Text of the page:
Friday 16 November 2018

Ireland handed boost in EU digital tax scheme battle

Sweden and Denmark back bid to block 'Google tax' as Germany pushes for delay to controversial proposals

Under the proposal, a 3pc levy would be put in place on digital revenues of large tech firms. Stock image
Under the proposal, a 3pc levy would be put in place on digital revenues of large tech firms. Stock image
Gavin McLoughlin

Gavin McLoughlin

FRENCH-LED plans to tax big internet firms like Google and Facebook on their turnover are on the verge of collapse after other member states rejected them and announced national initiatives instead.

That's a boost for Ireland which has opposed the plan, amid fears from Revenue that it could cost the Exchequer as much as €160m a year.

Under the proposal, a 3pc levy would be put in place on digital revenues of large tech firms.

They would be able to write it off against corporation tax - which could hurt Ireland as many of the companies are based here.

The plan is aimed at changing tax rules that have let some of the world's biggest companies pay unusually low rates of tax on their earnings. But it requires the support of all 28 EU states and is opposed by Ireland, Sweden and Denmark. At a meeting of European finance ministers yesterday Germany urged for the first time a revision that would exclude activities that could be linked to carmakers. German Finance Minister Olaf Scholz also said the tax should not be applied until the summer of 2020, and only if no global deal was reached on the same issue. Work on the matter is ongoing at the Organisation for Co-operation and Development (OECD).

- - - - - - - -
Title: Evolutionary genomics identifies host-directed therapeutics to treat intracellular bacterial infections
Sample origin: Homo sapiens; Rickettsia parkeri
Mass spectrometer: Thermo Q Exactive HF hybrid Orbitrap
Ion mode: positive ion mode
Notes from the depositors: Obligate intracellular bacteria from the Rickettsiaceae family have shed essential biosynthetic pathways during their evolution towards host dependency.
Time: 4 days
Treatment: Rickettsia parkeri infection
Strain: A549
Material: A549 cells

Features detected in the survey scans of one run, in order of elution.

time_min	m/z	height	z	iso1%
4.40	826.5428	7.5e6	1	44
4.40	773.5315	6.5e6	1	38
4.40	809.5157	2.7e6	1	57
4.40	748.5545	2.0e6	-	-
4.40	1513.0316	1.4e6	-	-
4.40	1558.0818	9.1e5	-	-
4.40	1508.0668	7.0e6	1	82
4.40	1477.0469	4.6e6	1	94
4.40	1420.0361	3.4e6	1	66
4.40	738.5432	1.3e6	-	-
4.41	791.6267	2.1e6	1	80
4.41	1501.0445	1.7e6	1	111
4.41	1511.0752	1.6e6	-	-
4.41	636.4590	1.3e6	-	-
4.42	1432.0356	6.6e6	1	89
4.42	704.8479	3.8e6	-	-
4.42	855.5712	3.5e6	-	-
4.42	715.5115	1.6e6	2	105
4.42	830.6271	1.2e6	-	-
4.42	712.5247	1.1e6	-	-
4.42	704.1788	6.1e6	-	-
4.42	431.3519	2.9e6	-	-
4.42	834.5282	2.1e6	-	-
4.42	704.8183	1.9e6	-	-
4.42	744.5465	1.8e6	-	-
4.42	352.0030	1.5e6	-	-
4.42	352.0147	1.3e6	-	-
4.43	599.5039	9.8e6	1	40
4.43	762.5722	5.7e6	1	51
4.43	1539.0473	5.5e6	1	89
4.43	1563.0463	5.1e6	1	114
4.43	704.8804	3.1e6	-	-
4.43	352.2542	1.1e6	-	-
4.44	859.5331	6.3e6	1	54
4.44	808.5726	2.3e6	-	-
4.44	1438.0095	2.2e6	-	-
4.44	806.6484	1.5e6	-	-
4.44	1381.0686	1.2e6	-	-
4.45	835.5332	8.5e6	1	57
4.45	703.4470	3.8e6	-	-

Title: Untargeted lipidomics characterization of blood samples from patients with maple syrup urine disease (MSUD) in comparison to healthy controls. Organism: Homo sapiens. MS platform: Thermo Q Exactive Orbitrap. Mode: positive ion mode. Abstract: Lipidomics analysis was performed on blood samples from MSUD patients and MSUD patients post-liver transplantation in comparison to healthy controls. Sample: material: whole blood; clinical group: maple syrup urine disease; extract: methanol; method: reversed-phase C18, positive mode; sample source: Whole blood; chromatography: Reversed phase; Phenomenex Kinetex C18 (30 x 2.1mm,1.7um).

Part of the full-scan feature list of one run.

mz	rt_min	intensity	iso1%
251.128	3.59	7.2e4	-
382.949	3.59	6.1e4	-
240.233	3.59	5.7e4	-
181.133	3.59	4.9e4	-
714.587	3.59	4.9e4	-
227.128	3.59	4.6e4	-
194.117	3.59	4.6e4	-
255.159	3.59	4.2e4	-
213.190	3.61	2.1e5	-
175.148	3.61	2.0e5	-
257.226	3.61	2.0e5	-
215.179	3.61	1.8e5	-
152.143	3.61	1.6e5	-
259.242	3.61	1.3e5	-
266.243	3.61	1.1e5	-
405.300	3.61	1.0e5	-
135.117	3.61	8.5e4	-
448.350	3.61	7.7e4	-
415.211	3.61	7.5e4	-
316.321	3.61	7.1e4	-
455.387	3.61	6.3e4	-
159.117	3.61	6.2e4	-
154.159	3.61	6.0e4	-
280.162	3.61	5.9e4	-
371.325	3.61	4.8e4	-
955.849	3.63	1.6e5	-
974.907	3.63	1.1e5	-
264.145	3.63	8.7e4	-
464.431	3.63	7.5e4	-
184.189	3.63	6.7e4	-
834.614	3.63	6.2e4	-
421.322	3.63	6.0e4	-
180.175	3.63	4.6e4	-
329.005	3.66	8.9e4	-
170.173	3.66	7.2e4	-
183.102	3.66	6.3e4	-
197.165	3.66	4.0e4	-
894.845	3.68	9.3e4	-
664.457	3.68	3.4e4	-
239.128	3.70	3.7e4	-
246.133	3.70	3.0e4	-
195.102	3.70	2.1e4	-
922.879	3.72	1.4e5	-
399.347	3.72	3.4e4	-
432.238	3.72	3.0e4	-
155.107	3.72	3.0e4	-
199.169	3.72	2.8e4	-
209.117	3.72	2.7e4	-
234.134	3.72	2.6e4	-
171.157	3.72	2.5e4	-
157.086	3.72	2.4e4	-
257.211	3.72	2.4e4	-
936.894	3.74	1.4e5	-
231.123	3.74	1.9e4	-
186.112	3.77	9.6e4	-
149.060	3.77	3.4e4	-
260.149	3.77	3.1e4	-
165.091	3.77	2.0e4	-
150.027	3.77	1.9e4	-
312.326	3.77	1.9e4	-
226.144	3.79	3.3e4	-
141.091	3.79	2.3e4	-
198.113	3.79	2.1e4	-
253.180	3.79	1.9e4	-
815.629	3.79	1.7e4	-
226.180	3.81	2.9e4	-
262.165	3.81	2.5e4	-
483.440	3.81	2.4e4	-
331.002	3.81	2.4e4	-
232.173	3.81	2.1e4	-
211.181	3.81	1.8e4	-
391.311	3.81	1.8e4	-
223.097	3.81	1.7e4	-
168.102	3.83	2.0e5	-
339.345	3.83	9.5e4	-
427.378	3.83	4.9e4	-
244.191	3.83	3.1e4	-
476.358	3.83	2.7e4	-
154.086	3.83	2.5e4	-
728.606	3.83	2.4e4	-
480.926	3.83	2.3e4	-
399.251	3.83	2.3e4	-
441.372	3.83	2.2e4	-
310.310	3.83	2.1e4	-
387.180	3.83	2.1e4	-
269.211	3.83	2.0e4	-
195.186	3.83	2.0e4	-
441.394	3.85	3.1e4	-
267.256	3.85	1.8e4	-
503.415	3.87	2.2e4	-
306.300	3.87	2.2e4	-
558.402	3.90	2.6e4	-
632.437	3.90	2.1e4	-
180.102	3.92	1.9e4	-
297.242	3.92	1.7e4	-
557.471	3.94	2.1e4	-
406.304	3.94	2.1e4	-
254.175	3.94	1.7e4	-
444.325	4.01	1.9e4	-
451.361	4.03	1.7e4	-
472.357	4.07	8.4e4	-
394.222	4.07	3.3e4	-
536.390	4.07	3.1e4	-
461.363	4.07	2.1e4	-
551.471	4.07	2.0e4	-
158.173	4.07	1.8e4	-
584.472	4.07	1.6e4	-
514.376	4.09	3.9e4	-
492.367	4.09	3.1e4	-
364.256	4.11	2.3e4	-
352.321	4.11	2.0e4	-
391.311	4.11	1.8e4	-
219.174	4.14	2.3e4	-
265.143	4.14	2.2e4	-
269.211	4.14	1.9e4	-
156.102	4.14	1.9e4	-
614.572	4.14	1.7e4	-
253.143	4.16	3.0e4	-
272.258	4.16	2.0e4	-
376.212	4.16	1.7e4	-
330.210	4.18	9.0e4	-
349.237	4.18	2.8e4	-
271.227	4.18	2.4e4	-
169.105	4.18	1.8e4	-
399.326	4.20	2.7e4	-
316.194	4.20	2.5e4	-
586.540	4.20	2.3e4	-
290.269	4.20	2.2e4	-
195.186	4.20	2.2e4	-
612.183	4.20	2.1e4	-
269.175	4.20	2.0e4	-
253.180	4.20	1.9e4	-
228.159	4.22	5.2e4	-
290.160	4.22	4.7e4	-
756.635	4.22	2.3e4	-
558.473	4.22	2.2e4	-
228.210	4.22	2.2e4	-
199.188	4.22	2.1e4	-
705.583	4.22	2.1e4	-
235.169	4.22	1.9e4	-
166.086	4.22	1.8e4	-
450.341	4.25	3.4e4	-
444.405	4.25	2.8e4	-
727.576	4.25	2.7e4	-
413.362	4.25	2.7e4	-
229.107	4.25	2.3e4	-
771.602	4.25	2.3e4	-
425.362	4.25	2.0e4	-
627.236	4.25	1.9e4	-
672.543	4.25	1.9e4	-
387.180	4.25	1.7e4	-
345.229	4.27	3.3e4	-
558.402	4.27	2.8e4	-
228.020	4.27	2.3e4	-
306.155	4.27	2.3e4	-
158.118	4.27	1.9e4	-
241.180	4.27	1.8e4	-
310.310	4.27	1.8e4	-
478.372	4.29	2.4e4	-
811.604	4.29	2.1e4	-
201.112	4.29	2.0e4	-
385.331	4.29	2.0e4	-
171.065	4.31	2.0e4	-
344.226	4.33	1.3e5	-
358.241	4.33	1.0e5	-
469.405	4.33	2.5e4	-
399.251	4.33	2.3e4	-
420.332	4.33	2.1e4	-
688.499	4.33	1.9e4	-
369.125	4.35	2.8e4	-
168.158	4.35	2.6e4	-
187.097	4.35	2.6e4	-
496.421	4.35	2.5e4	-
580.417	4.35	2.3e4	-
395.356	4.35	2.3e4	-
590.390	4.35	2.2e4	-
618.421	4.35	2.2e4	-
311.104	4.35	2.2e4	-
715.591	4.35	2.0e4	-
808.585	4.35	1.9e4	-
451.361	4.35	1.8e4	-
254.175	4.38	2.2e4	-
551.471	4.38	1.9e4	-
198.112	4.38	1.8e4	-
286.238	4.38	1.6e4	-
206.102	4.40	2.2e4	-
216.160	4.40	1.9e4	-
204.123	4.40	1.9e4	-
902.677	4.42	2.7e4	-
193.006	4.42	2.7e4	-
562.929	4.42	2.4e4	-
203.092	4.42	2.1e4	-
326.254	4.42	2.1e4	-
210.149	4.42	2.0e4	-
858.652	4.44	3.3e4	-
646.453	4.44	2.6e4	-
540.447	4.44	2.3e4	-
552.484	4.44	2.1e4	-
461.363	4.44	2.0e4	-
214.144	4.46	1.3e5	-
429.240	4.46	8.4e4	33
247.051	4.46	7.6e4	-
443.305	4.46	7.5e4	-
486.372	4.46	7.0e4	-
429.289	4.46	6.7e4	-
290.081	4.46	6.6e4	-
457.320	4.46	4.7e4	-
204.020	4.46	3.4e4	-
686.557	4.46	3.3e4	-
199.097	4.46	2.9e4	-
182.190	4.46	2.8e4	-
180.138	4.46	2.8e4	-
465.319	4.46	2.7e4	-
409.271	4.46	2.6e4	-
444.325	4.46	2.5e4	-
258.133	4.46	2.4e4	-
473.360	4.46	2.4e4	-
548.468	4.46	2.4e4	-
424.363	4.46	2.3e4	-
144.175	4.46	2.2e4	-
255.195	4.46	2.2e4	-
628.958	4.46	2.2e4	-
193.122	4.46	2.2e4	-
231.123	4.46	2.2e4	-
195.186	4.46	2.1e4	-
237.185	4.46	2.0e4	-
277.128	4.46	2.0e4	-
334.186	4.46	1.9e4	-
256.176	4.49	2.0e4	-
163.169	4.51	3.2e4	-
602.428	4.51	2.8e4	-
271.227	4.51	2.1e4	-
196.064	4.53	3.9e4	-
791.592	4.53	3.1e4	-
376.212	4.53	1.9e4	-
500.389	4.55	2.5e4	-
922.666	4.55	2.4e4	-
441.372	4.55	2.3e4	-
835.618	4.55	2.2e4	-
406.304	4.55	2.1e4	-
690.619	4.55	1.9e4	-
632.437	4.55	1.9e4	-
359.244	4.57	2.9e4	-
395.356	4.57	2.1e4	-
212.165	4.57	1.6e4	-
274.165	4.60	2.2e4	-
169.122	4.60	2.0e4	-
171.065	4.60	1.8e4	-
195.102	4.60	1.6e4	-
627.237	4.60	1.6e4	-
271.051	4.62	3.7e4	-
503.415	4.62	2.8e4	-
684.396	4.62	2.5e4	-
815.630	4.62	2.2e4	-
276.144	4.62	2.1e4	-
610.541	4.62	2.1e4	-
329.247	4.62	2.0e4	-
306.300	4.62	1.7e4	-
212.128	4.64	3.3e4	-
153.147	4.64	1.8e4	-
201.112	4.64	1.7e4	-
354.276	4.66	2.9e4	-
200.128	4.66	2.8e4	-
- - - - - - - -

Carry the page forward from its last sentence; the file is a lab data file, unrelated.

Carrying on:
Irish Finance Minister Paschal Donohoe has consistently said he believes that is the right forum for reforming multinational tax. He told reporters yesterday that he thought a "different solution" to the EU's plan would emerge from OECD.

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France's Finance Minister Bruno Le Maire, who has long been the main supporter of the tax, accepted delaying its implementation to the end of 2020, a major concession. But he said the EU should still reach agreement on the issue by the end of this year, to avoid states applying their own national taxes, in moves he said would harm the EU single market.

Spain and Britain have announced their own national plans to tax digital companies, and reiterated their intention to move ahead without waiting for an EU deal.

The Italian finance minister Giovanni Tria said Italy would also proceed alone if no EU agreement was reached by the end of the year.

Austria, which holds the rotating EU presidency, said it will make its last attempt for an agreement at a meeting of finance ministers in December, but that divisions now appeared to be so deep that chances for a deal had narrowed considerably.

"It is very difficult to see an agreement on the digital tax because so many technical issues are not solved yet," Danish Finance Minister Kristian Jensen said.

Additional reporting Reuters

Irish Independent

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